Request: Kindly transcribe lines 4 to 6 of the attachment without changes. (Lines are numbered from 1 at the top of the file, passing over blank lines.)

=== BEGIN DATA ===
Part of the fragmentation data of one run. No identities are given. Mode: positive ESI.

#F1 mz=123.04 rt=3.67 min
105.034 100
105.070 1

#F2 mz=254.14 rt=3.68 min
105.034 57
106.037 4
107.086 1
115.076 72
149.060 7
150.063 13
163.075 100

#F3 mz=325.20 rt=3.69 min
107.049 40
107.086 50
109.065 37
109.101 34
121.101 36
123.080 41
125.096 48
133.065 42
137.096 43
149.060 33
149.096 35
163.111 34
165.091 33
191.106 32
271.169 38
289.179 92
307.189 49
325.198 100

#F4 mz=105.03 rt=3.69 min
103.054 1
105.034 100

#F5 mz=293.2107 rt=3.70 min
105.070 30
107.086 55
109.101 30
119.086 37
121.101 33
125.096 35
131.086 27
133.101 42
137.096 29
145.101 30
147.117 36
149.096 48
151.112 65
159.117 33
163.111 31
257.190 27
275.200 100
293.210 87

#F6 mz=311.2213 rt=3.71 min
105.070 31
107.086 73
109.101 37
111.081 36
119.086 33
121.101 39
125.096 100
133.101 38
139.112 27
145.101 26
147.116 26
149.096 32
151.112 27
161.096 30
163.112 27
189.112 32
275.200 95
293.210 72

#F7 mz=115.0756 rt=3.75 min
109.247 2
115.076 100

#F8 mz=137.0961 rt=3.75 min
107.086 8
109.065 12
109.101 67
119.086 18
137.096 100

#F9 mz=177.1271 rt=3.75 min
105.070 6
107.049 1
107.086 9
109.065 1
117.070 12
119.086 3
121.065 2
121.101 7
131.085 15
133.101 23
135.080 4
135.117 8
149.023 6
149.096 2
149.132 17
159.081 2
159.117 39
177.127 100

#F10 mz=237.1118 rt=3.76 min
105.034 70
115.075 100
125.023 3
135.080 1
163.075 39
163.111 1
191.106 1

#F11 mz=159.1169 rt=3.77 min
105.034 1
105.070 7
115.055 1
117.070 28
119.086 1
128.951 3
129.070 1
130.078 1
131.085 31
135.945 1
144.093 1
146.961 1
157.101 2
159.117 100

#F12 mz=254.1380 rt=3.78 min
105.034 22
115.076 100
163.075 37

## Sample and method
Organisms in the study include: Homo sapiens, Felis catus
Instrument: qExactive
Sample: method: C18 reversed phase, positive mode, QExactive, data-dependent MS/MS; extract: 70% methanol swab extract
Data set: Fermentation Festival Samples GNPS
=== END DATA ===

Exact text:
105.070 1

#F2 mz=254.14 rt=3.68 min
105.034 57